Far From The Madding Crowd – complications, chapters 13-26

2 February 2010

Learning objectives: to learn how Hardy develops complications in Far From The Madding Crowd

Hardy takes some time to ‘open’ the novel – justify your answers

Why is this?

Because he was a writing in serial form and therefore needed to put cliffhangers in his opening which meant it was longer than most modern openings. True/False/Partially true

Because he had numerous characters and settings to describe. True/False/Partially true

Because he wanted his readers to work very hard at enjoying his novel. True/False/Partially true.

Because he enjoyed writing description and dialogue. True/False/Partially true.


Hardy structures the opening of the novel very carefully.

Write our FIVE major events which happen in the opening which establish the main settings, the main characters, the main themes

The opening further thoughts

The opening establishes

Gabriel Oak,

Bathsheba Everdene

William Boldwood

Serjeant Francis Troy

As major characters.


Possible answers

Gabriel Oak – represents the ‘shepherd’, the Christ-like figure, voice of reason, stability, undying, true love (A FIGURE FOUND IN MUCH POETRY, RELIGIOUS

Bathsheba Everdene – represents the modern woman, the boss, the virginal queen (A RELATIVELY UNUSUAL CHARACTER IN VICTORIAN FICTION ie a woman who is also boss)

William Boldwood – represents the respectable landowner, the besotted lover (A TRADITIONAL VICTORIAN HERO)

Serjeant Francis Troy – represents the man who ‘ruins’ women, the bounder, the cad, the flirt, the dangerous lover (A TRADITIONAL FIGURE IN BALLADS/STORIES)


There are a number of complications in the story which happen over a number of chapters. The main ones are these:

Boldwood becomes obsessed with Bathsheba after she sends him the Valentine. He proposes marriage. She rejects him.

Gabriel is sacked after he complaining that Bathsheba has not behaved like a “comely” woman with Boldwood. He is reinstated.

Troy becomes entangled with Bathsheba. Sword play scene. Secret marriage.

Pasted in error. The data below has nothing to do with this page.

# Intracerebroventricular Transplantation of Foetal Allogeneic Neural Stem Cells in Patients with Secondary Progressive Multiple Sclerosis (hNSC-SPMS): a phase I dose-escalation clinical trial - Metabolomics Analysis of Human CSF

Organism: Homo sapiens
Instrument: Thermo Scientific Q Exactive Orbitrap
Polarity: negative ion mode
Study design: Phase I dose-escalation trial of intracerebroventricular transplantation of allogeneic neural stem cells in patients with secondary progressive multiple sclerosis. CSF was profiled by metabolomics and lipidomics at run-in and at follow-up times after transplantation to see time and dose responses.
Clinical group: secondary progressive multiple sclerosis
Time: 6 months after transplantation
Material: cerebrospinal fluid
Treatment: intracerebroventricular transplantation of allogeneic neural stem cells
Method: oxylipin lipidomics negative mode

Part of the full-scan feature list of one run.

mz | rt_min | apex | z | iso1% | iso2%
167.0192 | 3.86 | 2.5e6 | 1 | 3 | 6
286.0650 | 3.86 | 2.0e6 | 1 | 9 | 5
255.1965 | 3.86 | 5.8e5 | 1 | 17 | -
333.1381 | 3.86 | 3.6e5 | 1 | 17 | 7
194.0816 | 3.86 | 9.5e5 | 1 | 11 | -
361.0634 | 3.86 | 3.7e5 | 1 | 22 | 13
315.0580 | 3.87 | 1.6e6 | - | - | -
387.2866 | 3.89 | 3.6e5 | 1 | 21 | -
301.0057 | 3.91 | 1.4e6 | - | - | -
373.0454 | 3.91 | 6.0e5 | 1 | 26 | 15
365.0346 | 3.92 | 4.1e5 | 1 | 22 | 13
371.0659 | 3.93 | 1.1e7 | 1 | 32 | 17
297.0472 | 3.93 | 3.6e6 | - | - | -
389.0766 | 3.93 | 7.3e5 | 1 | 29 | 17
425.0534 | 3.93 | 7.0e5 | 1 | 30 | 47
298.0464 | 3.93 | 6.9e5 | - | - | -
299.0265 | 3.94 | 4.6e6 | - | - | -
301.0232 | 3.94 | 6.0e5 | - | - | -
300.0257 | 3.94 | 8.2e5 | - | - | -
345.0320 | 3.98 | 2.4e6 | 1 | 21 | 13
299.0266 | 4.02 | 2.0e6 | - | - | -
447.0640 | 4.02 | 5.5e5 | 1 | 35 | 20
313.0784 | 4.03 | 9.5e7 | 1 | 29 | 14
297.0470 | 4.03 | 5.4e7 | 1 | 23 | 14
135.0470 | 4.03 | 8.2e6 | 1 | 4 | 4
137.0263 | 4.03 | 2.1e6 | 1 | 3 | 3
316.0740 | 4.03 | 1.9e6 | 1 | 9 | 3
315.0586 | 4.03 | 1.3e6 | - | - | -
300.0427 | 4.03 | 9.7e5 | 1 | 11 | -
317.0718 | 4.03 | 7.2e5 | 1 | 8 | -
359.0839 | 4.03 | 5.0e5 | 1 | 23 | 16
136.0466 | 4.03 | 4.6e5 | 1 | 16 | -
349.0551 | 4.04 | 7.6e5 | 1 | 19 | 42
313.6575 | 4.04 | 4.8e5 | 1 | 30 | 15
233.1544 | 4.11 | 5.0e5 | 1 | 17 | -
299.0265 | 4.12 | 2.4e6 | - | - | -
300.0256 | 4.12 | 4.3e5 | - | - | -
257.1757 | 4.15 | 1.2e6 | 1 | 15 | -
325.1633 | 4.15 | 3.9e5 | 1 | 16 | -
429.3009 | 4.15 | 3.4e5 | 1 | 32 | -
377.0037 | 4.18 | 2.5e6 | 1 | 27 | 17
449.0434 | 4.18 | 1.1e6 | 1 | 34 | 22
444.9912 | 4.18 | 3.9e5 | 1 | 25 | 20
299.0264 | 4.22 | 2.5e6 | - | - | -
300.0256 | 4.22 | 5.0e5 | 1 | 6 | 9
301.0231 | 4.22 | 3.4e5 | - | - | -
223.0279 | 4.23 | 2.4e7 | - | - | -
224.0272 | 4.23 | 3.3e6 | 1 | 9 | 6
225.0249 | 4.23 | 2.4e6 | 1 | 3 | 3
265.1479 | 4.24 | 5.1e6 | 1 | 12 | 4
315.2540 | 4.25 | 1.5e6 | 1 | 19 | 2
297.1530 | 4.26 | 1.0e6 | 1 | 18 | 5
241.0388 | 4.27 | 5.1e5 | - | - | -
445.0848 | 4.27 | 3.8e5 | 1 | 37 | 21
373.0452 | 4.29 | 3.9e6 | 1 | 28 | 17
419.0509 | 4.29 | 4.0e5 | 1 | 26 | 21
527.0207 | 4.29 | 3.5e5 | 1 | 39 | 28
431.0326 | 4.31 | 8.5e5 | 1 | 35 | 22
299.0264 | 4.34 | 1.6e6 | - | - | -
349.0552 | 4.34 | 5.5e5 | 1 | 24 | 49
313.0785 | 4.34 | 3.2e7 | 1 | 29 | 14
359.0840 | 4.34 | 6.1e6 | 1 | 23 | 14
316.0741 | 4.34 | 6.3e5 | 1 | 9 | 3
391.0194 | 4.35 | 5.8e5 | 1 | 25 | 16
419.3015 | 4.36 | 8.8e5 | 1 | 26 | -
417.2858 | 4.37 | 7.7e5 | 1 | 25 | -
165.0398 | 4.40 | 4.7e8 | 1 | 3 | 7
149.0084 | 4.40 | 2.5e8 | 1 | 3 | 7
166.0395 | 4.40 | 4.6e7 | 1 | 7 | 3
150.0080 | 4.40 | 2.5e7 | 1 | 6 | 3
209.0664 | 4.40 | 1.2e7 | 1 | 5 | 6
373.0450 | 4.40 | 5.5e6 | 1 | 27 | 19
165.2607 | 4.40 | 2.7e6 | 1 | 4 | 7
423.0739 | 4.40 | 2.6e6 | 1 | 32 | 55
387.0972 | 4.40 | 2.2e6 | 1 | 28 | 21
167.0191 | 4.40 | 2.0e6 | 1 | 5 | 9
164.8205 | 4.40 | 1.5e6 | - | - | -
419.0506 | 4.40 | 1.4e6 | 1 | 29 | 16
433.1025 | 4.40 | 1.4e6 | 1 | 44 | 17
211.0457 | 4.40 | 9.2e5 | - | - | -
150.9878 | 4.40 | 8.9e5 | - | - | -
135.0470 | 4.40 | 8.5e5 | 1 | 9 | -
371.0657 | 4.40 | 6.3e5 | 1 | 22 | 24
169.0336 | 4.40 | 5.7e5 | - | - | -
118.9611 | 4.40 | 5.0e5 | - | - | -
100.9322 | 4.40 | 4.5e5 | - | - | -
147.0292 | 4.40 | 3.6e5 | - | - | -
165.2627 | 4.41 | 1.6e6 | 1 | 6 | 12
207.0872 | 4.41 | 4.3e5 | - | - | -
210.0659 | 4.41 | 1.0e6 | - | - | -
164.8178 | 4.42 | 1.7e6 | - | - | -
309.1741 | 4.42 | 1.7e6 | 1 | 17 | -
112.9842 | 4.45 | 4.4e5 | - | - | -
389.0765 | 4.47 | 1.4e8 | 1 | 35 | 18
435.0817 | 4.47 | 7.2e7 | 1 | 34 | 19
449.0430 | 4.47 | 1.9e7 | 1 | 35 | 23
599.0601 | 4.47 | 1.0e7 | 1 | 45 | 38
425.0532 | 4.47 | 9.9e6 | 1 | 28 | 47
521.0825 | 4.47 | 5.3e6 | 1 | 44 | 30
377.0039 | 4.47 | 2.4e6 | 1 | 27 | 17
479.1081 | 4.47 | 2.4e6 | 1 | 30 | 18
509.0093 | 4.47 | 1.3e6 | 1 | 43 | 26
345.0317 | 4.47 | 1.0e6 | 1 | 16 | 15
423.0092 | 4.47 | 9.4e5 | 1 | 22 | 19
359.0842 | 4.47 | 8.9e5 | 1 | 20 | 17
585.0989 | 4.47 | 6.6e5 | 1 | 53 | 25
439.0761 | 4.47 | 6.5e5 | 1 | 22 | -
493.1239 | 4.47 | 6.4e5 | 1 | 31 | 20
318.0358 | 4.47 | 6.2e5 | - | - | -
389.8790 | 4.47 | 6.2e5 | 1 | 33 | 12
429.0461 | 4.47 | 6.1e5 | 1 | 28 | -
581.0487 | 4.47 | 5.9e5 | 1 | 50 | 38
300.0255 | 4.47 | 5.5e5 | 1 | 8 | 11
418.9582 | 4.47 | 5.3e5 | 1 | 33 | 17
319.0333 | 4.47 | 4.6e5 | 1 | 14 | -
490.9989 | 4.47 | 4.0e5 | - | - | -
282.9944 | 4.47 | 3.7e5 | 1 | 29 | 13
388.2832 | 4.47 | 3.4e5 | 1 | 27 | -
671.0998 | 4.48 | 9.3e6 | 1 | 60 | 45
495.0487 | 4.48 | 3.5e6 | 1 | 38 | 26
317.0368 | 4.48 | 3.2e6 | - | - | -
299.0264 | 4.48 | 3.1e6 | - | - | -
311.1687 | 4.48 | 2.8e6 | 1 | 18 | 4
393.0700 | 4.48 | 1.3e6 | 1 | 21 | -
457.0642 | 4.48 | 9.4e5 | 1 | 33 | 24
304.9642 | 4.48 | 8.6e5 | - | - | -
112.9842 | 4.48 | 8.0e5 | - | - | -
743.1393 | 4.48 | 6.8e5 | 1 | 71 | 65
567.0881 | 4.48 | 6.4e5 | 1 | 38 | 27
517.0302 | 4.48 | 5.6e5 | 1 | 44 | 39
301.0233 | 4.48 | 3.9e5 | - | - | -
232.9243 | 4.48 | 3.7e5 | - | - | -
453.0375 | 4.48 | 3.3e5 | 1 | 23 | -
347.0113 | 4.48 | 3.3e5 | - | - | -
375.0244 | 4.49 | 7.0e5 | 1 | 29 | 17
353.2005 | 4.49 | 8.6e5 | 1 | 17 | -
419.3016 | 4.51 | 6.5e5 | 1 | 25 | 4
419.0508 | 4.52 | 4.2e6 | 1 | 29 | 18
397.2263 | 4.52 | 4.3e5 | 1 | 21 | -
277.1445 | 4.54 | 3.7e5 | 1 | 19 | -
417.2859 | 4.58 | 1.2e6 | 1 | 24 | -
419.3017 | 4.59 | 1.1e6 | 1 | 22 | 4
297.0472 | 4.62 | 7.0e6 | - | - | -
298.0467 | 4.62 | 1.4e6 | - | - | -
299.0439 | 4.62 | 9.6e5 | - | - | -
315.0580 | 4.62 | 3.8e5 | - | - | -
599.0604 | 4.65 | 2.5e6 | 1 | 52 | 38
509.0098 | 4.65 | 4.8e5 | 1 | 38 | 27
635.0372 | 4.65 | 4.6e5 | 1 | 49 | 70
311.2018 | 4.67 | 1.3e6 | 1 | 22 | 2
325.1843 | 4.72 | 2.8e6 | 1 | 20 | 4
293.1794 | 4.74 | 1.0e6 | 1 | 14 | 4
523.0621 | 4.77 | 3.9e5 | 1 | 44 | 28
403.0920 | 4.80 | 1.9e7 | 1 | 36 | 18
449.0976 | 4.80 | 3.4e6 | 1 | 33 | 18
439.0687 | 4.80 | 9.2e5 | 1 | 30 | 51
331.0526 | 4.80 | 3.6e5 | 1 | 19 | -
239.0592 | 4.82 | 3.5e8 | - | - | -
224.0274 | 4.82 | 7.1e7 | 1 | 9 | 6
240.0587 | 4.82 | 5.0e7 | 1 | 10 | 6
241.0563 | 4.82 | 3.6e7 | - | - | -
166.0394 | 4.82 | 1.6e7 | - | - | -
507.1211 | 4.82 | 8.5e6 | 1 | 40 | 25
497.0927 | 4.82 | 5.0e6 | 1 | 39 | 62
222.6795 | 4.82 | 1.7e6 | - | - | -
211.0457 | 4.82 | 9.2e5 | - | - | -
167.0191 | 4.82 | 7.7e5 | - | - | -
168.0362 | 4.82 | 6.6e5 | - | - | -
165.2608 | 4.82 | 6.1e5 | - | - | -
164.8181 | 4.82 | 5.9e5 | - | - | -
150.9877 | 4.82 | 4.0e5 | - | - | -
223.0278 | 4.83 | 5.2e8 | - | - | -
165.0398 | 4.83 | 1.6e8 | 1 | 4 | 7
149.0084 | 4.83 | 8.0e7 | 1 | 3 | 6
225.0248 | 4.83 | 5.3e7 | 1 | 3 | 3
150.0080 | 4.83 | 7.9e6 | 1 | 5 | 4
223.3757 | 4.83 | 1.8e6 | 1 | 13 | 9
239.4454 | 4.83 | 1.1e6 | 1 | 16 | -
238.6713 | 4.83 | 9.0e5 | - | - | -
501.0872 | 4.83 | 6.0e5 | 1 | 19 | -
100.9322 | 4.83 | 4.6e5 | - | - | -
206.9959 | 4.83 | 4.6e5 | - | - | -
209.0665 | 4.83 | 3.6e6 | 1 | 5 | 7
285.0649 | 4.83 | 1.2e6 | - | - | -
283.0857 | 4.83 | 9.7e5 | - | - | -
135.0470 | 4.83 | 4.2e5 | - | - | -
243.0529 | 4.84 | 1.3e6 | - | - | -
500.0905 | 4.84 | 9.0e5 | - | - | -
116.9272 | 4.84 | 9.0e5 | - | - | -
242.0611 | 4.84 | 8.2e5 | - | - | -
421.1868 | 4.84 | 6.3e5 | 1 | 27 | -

Bathsheba’s knowledge of love. CH 13

Of love as a spectacle Bathsheba had a fair knowledge; but of love subjectively she knew nothing.

What does this quote reveal about Bathsheba’s knowledge of love? How is Hardy presenting her here?


Bathsheba has had no personal experience of what it is to love. This is why she can so thoughtlessly allow the Valentine to be sent.

Key quotes. Boldwood’s growing obsession. CH 14

Here the bachelor’s gaze was continuously fastening itself, till the large red seal became as a blot of blood on the retina of his eye; as he ate and drank he still read in fancy the words thereon, although they were too remote for his sight —MARRY ME

What does this quote tell us about Boldwood’s state of mind?


This strong visual image with its intense colour is imprinted on the consciousness of Boldwood and prefigures his obsessive love.

Gabriel’s defense of Bathsheba. Chapter 15

Gabriel, though one of the quietest and most gentle men on earth, rose to the occasion with martial promptness and vigour. ‘That’s my fist.’ Here he placed his fist, rather smaller in size than a common loaf, in the mathematical centre of the maltster’s little table…

What does this quote reveal about Gabriel’s attitude towards anyone who criticises Bathsheba?


Gabriel is slow to anger but when the men gossip about Bathsheba and Mark Clark jokes about kissing her, the sparks start to fly.

Chapter 18. Hardy’s view of Bathsheba

Bathsheba was no schemer for marriage, nor was she deliberately a trifler with the affections of men, and a censor’s experience of seeing an actual flirt after observing her would have been a feeling of surprise that Bathsheba could be so different from such a one, and yet so like what a flirt is supposed to be.

What does this quote reveal about Hardy’s attitude towards Bathsheba?


Early critics and reviewers of the book did condemn Bathsheba. Henry James called her ‘a young lady of the inconsequential, wilful, mettlesome type’ while others accused her of playing fast and loose with men’s affections. This is to misread Hardy’ presentation of her. The key word here is ‘deliberately’. Bathsheba is not heartless and regrets what she has, thoughtlessly, done.

Idealisation. What is it?